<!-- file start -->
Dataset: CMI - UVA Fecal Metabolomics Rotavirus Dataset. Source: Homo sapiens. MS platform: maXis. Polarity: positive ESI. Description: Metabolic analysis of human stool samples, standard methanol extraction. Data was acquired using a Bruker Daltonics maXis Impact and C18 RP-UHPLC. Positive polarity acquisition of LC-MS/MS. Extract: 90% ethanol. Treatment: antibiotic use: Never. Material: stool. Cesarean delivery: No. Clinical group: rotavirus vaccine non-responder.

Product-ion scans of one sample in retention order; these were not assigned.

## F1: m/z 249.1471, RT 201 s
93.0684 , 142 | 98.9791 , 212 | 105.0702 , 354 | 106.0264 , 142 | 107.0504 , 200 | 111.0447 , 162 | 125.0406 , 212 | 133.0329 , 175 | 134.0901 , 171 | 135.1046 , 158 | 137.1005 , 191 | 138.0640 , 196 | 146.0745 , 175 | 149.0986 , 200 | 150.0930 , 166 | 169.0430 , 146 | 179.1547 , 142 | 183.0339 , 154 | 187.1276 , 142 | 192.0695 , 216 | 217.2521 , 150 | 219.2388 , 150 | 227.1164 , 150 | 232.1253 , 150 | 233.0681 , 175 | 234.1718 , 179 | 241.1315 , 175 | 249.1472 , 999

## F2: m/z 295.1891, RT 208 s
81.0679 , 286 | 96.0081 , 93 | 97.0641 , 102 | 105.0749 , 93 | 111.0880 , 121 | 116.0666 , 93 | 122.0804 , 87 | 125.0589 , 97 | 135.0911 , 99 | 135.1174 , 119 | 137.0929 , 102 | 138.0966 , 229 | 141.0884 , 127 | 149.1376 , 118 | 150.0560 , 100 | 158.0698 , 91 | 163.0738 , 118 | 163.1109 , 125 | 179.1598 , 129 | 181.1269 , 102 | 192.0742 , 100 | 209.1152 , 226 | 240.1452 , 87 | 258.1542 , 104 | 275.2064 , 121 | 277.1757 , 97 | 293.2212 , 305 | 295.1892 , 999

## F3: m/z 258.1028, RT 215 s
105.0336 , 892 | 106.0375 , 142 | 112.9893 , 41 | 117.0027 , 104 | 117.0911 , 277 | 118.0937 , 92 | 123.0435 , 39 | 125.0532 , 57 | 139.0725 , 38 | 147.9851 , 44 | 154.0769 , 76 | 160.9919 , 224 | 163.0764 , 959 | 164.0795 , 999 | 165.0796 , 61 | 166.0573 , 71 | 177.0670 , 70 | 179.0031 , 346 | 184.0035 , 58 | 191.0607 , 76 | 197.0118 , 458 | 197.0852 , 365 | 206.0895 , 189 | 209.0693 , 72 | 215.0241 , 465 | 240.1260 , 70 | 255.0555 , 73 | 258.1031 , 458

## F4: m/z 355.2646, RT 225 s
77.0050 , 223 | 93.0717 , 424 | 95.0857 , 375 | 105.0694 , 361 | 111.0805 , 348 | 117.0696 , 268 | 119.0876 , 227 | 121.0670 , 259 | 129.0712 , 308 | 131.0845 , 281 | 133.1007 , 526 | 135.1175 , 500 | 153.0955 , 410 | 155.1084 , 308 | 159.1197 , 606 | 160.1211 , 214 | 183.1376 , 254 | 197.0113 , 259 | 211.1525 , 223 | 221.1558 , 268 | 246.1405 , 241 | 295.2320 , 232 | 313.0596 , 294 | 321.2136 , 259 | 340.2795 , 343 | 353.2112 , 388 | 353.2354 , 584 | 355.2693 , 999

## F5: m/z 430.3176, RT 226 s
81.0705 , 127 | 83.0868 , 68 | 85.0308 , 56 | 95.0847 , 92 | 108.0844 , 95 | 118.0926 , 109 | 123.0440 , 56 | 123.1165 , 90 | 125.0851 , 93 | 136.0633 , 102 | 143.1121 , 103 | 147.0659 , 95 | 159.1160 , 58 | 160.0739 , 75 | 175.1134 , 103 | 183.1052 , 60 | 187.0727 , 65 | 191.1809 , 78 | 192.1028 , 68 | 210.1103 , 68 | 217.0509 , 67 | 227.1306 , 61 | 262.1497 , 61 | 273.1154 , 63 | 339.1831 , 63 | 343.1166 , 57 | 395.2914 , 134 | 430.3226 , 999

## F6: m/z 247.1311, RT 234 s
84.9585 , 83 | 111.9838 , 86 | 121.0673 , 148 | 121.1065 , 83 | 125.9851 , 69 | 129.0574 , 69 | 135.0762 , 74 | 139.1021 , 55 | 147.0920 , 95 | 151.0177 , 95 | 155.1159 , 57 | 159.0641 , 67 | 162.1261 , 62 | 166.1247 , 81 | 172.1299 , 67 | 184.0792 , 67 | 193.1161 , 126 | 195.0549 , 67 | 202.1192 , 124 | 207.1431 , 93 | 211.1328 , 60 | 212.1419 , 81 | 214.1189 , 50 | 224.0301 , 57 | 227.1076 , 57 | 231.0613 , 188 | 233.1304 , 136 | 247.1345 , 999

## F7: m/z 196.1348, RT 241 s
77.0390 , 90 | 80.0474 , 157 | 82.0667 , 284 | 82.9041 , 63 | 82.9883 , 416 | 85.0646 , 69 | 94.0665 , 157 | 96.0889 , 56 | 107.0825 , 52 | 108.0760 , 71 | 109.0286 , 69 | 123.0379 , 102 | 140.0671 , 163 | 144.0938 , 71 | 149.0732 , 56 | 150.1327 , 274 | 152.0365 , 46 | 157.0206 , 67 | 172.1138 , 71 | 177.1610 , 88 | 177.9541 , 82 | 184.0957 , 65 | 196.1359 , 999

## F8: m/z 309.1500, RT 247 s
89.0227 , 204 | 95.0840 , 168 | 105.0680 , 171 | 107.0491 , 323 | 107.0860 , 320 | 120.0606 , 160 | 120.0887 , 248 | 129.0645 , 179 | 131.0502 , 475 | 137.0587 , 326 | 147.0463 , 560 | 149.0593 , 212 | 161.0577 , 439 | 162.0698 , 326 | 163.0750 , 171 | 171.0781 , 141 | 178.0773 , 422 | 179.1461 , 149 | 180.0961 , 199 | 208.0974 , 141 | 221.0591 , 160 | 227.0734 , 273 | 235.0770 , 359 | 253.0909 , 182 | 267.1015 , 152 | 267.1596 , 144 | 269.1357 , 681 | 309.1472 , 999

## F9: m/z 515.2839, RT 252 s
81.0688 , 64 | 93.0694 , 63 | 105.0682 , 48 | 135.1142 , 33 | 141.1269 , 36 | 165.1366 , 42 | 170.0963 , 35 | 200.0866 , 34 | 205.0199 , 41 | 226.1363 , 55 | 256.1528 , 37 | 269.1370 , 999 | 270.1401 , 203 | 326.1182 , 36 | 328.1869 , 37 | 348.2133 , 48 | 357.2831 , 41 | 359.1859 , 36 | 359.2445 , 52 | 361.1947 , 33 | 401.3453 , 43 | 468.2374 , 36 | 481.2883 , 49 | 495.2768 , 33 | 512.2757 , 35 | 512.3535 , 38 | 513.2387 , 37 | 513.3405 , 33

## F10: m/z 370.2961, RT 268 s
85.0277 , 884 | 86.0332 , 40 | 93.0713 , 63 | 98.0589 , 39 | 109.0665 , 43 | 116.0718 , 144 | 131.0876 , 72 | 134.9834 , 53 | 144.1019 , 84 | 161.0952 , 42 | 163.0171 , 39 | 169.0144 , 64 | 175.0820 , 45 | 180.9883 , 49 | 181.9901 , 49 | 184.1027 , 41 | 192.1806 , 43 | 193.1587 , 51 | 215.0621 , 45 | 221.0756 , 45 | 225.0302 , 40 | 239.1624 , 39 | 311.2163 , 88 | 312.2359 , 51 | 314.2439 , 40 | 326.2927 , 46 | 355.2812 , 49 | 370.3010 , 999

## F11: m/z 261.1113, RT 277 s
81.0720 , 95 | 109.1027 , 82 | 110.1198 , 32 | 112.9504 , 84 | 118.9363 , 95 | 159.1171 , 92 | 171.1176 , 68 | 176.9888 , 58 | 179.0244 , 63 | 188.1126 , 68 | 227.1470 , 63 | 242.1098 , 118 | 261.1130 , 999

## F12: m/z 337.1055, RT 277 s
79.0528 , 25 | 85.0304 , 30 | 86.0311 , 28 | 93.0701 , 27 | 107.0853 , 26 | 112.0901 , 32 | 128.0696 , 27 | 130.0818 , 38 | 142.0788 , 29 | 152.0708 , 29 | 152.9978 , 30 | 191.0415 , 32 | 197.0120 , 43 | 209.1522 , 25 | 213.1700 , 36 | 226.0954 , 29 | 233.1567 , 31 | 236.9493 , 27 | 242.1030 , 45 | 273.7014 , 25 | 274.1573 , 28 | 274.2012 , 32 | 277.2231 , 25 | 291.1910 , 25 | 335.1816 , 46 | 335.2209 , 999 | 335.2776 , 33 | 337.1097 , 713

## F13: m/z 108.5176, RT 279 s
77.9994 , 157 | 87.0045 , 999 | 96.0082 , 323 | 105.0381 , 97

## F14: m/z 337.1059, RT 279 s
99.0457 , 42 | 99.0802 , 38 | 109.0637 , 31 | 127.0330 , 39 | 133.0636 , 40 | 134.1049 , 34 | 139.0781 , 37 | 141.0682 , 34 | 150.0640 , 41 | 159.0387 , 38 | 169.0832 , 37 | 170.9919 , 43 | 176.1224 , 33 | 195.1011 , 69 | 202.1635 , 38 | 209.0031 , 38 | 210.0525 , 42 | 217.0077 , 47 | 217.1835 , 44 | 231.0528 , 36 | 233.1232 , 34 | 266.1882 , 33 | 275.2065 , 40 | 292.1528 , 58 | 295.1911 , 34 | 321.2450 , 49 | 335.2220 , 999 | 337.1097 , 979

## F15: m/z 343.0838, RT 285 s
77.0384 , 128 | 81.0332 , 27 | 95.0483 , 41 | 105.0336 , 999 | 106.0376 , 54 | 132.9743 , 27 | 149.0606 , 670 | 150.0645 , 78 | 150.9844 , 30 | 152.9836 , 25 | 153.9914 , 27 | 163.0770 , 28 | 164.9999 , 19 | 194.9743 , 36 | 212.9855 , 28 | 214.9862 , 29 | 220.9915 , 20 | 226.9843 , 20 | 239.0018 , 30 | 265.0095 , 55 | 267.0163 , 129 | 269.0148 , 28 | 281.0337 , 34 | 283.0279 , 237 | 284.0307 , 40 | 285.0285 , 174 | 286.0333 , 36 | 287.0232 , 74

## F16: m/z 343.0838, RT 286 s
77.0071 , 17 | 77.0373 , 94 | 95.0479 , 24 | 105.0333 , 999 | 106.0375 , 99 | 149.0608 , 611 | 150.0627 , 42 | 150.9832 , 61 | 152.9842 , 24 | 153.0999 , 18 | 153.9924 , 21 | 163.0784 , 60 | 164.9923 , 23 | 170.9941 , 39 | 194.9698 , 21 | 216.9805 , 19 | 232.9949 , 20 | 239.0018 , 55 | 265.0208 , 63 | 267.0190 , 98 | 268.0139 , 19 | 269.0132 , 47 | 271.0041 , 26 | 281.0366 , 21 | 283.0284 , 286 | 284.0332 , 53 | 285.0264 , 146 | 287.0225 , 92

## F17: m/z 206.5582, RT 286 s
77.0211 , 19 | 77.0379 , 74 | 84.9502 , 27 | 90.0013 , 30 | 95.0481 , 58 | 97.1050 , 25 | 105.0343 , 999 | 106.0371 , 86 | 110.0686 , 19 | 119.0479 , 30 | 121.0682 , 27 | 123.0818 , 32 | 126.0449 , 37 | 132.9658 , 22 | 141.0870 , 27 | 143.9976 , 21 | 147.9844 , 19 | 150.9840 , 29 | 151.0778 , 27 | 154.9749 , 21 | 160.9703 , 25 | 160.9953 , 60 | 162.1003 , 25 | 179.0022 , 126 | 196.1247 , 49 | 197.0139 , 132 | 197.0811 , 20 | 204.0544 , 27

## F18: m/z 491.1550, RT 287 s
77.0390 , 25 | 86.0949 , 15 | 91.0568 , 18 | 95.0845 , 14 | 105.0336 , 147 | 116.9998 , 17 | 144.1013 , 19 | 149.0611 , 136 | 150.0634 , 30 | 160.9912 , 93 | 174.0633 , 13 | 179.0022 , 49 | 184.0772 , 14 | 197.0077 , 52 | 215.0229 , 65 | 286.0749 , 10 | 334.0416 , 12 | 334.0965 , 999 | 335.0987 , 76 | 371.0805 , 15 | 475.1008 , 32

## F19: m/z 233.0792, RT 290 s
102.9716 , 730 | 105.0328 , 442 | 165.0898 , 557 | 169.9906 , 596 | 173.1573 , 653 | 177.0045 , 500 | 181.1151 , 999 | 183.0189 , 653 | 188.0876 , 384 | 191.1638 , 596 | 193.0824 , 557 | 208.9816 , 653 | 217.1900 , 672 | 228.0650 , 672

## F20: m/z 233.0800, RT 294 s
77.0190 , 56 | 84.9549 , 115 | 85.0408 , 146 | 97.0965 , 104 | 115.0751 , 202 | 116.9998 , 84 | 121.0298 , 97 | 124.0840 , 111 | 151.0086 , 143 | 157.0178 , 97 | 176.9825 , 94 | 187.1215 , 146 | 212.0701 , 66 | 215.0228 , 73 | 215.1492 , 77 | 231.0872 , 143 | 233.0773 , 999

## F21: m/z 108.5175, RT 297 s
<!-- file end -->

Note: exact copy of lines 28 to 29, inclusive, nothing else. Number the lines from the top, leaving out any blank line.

77.9994 , 157 | 87.0045 , 999 | 96.0082 , 323 | 105.0381 , 97

## F14: m/z 337.1059, RT 279 s